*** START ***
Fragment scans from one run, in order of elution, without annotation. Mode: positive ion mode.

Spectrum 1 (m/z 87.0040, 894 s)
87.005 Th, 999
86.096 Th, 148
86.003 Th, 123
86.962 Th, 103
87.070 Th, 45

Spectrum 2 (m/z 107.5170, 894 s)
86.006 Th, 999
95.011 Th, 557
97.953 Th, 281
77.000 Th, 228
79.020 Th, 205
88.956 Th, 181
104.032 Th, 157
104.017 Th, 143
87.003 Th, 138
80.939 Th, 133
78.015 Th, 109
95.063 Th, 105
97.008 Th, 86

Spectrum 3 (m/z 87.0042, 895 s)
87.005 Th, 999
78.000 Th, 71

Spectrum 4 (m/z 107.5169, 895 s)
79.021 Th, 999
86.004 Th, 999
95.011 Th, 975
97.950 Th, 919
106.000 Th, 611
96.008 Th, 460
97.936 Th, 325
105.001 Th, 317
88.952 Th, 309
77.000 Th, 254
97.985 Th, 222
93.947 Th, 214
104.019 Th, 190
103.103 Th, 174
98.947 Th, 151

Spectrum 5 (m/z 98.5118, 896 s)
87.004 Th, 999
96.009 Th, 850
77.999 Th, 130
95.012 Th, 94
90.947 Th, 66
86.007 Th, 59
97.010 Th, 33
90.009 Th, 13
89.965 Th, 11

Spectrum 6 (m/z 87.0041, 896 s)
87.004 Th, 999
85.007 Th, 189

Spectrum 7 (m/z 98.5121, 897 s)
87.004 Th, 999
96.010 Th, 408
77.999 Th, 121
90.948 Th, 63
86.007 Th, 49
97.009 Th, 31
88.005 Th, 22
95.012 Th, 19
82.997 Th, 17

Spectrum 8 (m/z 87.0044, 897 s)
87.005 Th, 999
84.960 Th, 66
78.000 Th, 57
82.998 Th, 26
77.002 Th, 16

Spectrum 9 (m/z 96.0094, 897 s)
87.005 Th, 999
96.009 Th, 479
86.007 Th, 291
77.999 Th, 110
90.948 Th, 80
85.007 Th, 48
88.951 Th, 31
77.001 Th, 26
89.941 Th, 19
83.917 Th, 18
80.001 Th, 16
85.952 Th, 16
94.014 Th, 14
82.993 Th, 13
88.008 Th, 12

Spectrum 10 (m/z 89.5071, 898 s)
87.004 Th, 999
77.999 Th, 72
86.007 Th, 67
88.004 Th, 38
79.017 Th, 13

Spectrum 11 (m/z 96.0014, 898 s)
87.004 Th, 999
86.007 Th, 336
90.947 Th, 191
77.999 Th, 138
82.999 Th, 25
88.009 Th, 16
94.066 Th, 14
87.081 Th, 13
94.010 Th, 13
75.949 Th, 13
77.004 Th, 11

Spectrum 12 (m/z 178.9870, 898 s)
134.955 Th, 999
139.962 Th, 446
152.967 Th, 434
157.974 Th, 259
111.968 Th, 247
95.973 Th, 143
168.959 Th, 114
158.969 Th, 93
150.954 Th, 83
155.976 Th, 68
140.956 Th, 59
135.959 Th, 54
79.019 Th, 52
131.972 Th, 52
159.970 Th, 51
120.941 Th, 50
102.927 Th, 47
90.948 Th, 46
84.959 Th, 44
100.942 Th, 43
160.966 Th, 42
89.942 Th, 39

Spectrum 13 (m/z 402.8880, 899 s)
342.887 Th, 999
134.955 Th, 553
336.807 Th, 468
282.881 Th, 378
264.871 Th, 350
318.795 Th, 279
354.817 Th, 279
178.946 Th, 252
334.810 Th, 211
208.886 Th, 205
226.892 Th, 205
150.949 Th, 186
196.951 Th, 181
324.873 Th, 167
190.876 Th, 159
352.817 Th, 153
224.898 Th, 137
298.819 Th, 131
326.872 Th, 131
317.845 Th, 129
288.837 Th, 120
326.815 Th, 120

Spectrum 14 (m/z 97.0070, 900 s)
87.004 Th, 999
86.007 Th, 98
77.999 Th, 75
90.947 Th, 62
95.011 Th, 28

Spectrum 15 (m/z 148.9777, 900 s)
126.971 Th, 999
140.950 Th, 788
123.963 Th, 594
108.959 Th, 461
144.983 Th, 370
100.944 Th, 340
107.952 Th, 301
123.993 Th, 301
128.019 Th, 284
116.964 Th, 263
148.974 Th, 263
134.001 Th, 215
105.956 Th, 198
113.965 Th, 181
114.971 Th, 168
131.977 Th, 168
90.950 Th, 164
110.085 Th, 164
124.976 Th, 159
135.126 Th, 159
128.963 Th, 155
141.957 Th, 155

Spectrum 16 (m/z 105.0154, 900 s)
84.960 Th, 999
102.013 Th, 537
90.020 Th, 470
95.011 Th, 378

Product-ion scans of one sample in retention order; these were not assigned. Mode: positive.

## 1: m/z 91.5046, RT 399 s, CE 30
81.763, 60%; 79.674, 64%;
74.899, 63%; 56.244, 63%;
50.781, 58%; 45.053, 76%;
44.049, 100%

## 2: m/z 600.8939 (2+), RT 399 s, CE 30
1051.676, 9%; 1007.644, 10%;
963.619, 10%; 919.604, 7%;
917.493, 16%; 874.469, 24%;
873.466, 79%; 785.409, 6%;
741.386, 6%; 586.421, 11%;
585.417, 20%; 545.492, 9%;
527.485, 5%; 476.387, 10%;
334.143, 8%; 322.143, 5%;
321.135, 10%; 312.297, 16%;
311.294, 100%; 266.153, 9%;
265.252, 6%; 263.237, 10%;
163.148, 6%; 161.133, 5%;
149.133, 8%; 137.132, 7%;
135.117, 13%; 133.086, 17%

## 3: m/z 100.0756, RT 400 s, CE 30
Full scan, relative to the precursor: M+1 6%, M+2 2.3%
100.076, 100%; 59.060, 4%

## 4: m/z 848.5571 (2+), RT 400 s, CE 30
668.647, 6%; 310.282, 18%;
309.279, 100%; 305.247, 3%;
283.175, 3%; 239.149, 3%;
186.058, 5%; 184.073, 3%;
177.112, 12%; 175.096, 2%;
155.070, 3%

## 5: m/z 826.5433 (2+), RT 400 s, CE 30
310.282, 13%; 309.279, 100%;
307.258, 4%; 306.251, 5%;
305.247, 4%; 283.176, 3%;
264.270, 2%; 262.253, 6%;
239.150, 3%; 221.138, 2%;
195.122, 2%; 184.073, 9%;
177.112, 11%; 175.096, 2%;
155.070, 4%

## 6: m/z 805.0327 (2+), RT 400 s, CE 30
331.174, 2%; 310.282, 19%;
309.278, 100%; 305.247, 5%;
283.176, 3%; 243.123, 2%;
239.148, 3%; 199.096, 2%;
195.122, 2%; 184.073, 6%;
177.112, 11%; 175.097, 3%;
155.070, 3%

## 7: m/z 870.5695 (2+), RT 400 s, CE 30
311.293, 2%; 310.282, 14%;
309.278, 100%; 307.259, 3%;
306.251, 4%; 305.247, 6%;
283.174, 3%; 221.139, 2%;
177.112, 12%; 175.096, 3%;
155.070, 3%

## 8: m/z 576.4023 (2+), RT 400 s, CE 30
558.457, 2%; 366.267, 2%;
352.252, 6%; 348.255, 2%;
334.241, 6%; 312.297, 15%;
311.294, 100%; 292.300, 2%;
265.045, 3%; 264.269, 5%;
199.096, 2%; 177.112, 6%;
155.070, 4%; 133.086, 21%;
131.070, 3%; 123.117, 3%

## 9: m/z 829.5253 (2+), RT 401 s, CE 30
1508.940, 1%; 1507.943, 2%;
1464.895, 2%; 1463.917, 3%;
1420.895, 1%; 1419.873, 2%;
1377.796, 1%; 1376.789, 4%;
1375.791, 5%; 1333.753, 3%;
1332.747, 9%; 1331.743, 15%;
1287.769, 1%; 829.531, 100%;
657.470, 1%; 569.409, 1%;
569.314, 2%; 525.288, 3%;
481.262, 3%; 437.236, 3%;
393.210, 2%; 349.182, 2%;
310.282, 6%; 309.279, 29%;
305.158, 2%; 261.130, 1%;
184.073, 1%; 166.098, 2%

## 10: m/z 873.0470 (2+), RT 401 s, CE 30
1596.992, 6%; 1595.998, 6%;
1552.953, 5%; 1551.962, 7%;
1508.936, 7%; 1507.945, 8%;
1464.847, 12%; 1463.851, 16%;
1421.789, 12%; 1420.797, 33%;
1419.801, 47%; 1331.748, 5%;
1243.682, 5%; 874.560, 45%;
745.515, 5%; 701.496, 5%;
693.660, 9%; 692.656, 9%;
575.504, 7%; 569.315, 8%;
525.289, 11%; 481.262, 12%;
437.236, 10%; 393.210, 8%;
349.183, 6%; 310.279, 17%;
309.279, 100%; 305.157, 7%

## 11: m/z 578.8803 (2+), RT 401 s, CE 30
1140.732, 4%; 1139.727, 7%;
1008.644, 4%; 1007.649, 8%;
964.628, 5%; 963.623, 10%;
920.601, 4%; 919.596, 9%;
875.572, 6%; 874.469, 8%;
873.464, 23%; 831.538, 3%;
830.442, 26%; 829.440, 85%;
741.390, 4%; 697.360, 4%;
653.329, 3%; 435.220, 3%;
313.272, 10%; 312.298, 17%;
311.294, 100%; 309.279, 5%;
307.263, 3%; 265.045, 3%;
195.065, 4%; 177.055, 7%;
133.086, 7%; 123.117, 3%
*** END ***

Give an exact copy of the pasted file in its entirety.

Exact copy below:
Fragment scans from one run, in order of elution, without annotation. Mode: positive ion mode.

Spectrum 1 (m/z 87.0040, 894 s)
87.005 Th, 999
86.096 Th, 148
86.003 Th, 123
86.962 Th, 103
87.070 Th, 45

Spectrum 2 (m/z 107.5170, 894 s)
86.006 Th, 999
95.011 Th, 557
97.953 Th, 281
77.000 Th, 228
79.020 Th, 205
88.956 Th, 181
104.032 Th, 157
104.017 Th, 143
87.003 Th, 138
80.939 Th, 133
78.015 Th, 109
95.063 Th, 105
97.008 Th, 86

Spectrum 3 (m/z 87.0042, 895 s)
87.005 Th, 999
78.000 Th, 71

Spectrum 4 (m/z 107.5169, 895 s)
79.021 Th, 999
86.004 Th, 999
95.011 Th, 975
97.950 Th, 919
106.000 Th, 611
96.008 Th, 460
97.936 Th, 325
105.001 Th, 317
88.952 Th, 309
77.000 Th, 254
97.985 Th, 222
93.947 Th, 214
104.019 Th, 190
103.103 Th, 174
98.947 Th, 151

Spectrum 5 (m/z 98.5118, 896 s)
87.004 Th, 999
96.009 Th, 850
77.999 Th, 130
95.012 Th, 94
90.947 Th, 66
86.007 Th, 59
97.010 Th, 33
90.009 Th, 13
89.965 Th, 11

Spectrum 6 (m/z 87.0041, 896 s)
87.004 Th, 999
85.007 Th, 189

Spectrum 7 (m/z 98.5121, 897 s)
87.004 Th, 999
96.010 Th, 408
77.999 Th, 121
90.948 Th, 63
86.007 Th, 49
97.009 Th, 31
88.005 Th, 22
95.012 Th, 19
82.997 Th, 17

Spectrum 8 (m/z 87.0044, 897 s)
87.005 Th, 999
84.960 Th, 66
78.000 Th, 57
82.998 Th, 26
77.002 Th, 16

Spectrum 9 (m/z 96.0094, 897 s)
87.005 Th, 999
96.009 Th, 479
86.007 Th, 291
77.999 Th, 110
90.948 Th, 80
85.007 Th, 48
88.951 Th, 31
77.001 Th, 26
89.941 Th, 19
83.917 Th, 18
80.001 Th, 16
85.952 Th, 16
94.014 Th, 14
82.993 Th, 13
88.008 Th, 12

Spectrum 10 (m/z 89.5071, 898 s)
87.004 Th, 999
77.999 Th, 72
86.007 Th, 67
88.004 Th, 38
79.017 Th, 13

Spectrum 11 (m/z 96.0014, 898 s)
87.004 Th, 999
86.007 Th, 336
90.947 Th, 191
77.999 Th, 138
82.999 Th, 25
88.009 Th, 16
94.066 Th, 14
87.081 Th, 13
94.010 Th, 13
75.949 Th, 13
77.004 Th, 11

Spectrum 12 (m/z 178.9870, 898 s)
134.955 Th, 999
139.962 Th, 446
152.967 Th, 434
157.974 Th, 259
111.968 Th, 247
95.973 Th, 143
168.959 Th, 114
158.969 Th, 93
150.954 Th, 83
155.976 Th, 68
140.956 Th, 59
135.959 Th, 54
79.019 Th, 52
131.972 Th, 52
159.970 Th, 51
120.941 Th, 50
102.927 Th, 47
90.948 Th, 46
84.959 Th, 44
100.942 Th, 43
160.966 Th, 42
89.942 Th, 39

Spectrum 13 (m/z 402.8880, 899 s)
342.887 Th, 999
134.955 Th, 553
336.807 Th, 468
282.881 Th, 378
264.871 Th, 350
318.795 Th, 279
354.817 Th, 279
178.946 Th, 252
334.810 Th, 211
208.886 Th, 205
226.892 Th, 205
150.949 Th, 186
196.951 Th, 181
324.873 Th, 167
190.876 Th, 159
352.817 Th, 153
224.898 Th, 137
298.819 Th, 131
326.872 Th, 131
317.845 Th, 129
288.837 Th, 120
326.815 Th, 120

Spectrum 14 (m/z 97.0070, 900 s)
87.004 Th, 999
86.007 Th, 98
77.999 Th, 75
90.947 Th, 62
95.011 Th, 28

Spectrum 15 (m/z 148.9777, 900 s)
126.971 Th, 999
140.950 Th, 788
123.963 Th, 594
108.959 Th, 461
144.983 Th, 370
100.944 Th, 340
107.952 Th, 301
123.993 Th, 301
128.019 Th, 284
116.964 Th, 263
148.974 Th, 263
134.001 Th, 215
105.956 Th, 198
113.965 Th, 181
114.971 Th, 168
131.977 Th, 168
90.950 Th, 164
110.085 Th, 164
124.976 Th, 159
135.126 Th, 159
128.963 Th, 155
141.957 Th, 155

Spectrum 16 (m/z 105.0154, 900 s)
84.960 Th, 999
102.013 Th, 537
90.020 Th, 470
95.011 Th, 378

Product-ion scans of one sample in retention order; these were not assigned. Mode: positive.

## 1: m/z 91.5046, RT 399 s, CE 30
81.763, 60%; 79.674, 64%;
74.899, 63%; 56.244, 63%;
50.781, 58%; 45.053, 76%;
44.049, 100%

## 2: m/z 600.8939 (2+), RT 399 s, CE 30
1051.676, 9%; 1007.644, 10%;
963.619, 10%; 919.604, 7%;
917.493, 16%; 874.469, 24%;
873.466, 79%; 785.409, 6%;
741.386, 6%; 586.421, 11%;
585.417, 20%; 545.492, 9%;
527.485, 5%; 476.387, 10%;
334.143, 8%; 322.143, 5%;
321.135, 10%; 312.297, 16%;
311.294, 100%; 266.153, 9%;
265.252, 6%; 263.237, 10%;
163.148, 6%; 161.133, 5%;
149.133, 8%; 137.132, 7%;
135.117, 13%; 133.086, 17%

## 3: m/z 100.0756, RT 400 s, CE 30
Full scan, relative to the precursor: M+1 6%, M+2 2.3%
100.076, 100%; 59.060, 4%

## 4: m/z 848.5571 (2+), RT 400 s, CE 30
668.647, 6%; 310.282, 18%;
309.279, 100%; 305.247, 3%;
283.175, 3%; 239.149, 3%;
186.058, 5%; 184.073, 3%;
177.112, 12%; 175.096, 2%;
155.070, 3%

## 5: m/z 826.5433 (2+), RT 400 s, CE 30
310.282, 13%; 309.279, 100%;
307.258, 4%; 306.251, 5%;
305.247, 4%; 283.176, 3%;
264.270, 2%; 262.253, 6%;
239.150, 3%; 221.138, 2%;
195.122, 2%; 184.073, 9%;
177.112, 11%; 175.096, 2%;
155.070, 4%

## 6: m/z 805.0327 (2+), RT 400 s, CE 30
331.174, 2%; 310.282, 19%;
309.278, 100%; 305.247, 5%;
283.176, 3%; 243.123, 2%;
239.148, 3%; 199.096, 2%;
195.122, 2%; 184.073, 6%;
177.112, 11%; 175.097, 3%;
155.070, 3%

## 7: m/z 870.5695 (2+), RT 400 s, CE 30
311.293, 2%; 310.282, 14%;
309.278, 100%; 307.259, 3%;
306.251, 4%; 305.247, 6%;
283.174, 3%; 221.139, 2%;
177.112, 12%; 175.096, 3%;
155.070, 3%

## 8: m/z 576.4023 (2+), RT 400 s, CE 30
558.457, 2%; 366.267, 2%;
352.252, 6%; 348.255, 2%;
334.241, 6%; 312.297, 15%;
311.294, 100%; 292.300, 2%;
265.045, 3%; 264.269, 5%;
199.096, 2%; 177.112, 6%;
155.070, 4%; 133.086, 21%;
131.070, 3%; 123.117, 3%

## 9: m/z 829.5253 (2+), RT 401 s, CE 30
1508.940, 1%; 1507.943, 2%;
1464.895, 2%; 1463.917, 3%;
1420.895, 1%; 1419.873, 2%;
1377.796, 1%; 1376.789, 4%;
1375.791, 5%; 1333.753, 3%;
1332.747, 9%; 1331.743, 15%;
1287.769, 1%; 829.531, 100%;
657.470, 1%; 569.409, 1%;
569.314, 2%; 525.288, 3%;
481.262, 3%; 437.236, 3%;
393.210, 2%; 349.182, 2%;
310.282, 6%; 309.279, 29%;
305.158, 2%; 261.130, 1%;
184.073, 1%; 166.098, 2%

## 10: m/z 873.0470 (2+), RT 401 s, CE 30
1596.992, 6%; 1595.998, 6%;
1552.953, 5%; 1551.962, 7%;
1508.936, 7%; 1507.945, 8%;
1464.847, 12%; 1463.851, 16%;
1421.789, 12%; 1420.797, 33%;
1419.801, 47%; 1331.748, 5%;
1243.682, 5%; 874.560, 45%;
745.515, 5%; 701.496, 5%;
693.660, 9%; 692.656, 9%;
575.504, 7%; 569.315, 8%;
525.289, 11%; 481.262, 12%;
437.236, 10%; 393.210, 8%;
349.183, 6%; 310.279, 17%;
309.279, 100%; 305.157, 7%

## 11: m/z 578.8803 (2+), RT 401 s, CE 30
1140.732, 4%; 1139.727, 7%;
1008.644, 4%; 1007.649, 8%;
964.628, 5%; 963.623, 10%;
920.601, 4%; 919.596, 9%;
875.572, 6%; 874.469, 8%;
873.464, 23%; 831.538, 3%;
830.442, 26%; 829.440, 85%;
741.390, 4%; 697.360, 4%;
653.329, 3%; 435.220, 3%;
313.272, 10%; 312.298, 17%;
311.294, 100%; 309.279, 5%;
307.263, 3%; 265.045, 3%;
195.065, 4%; 177.055, 7%;
133.086, 7%; 123.117, 3%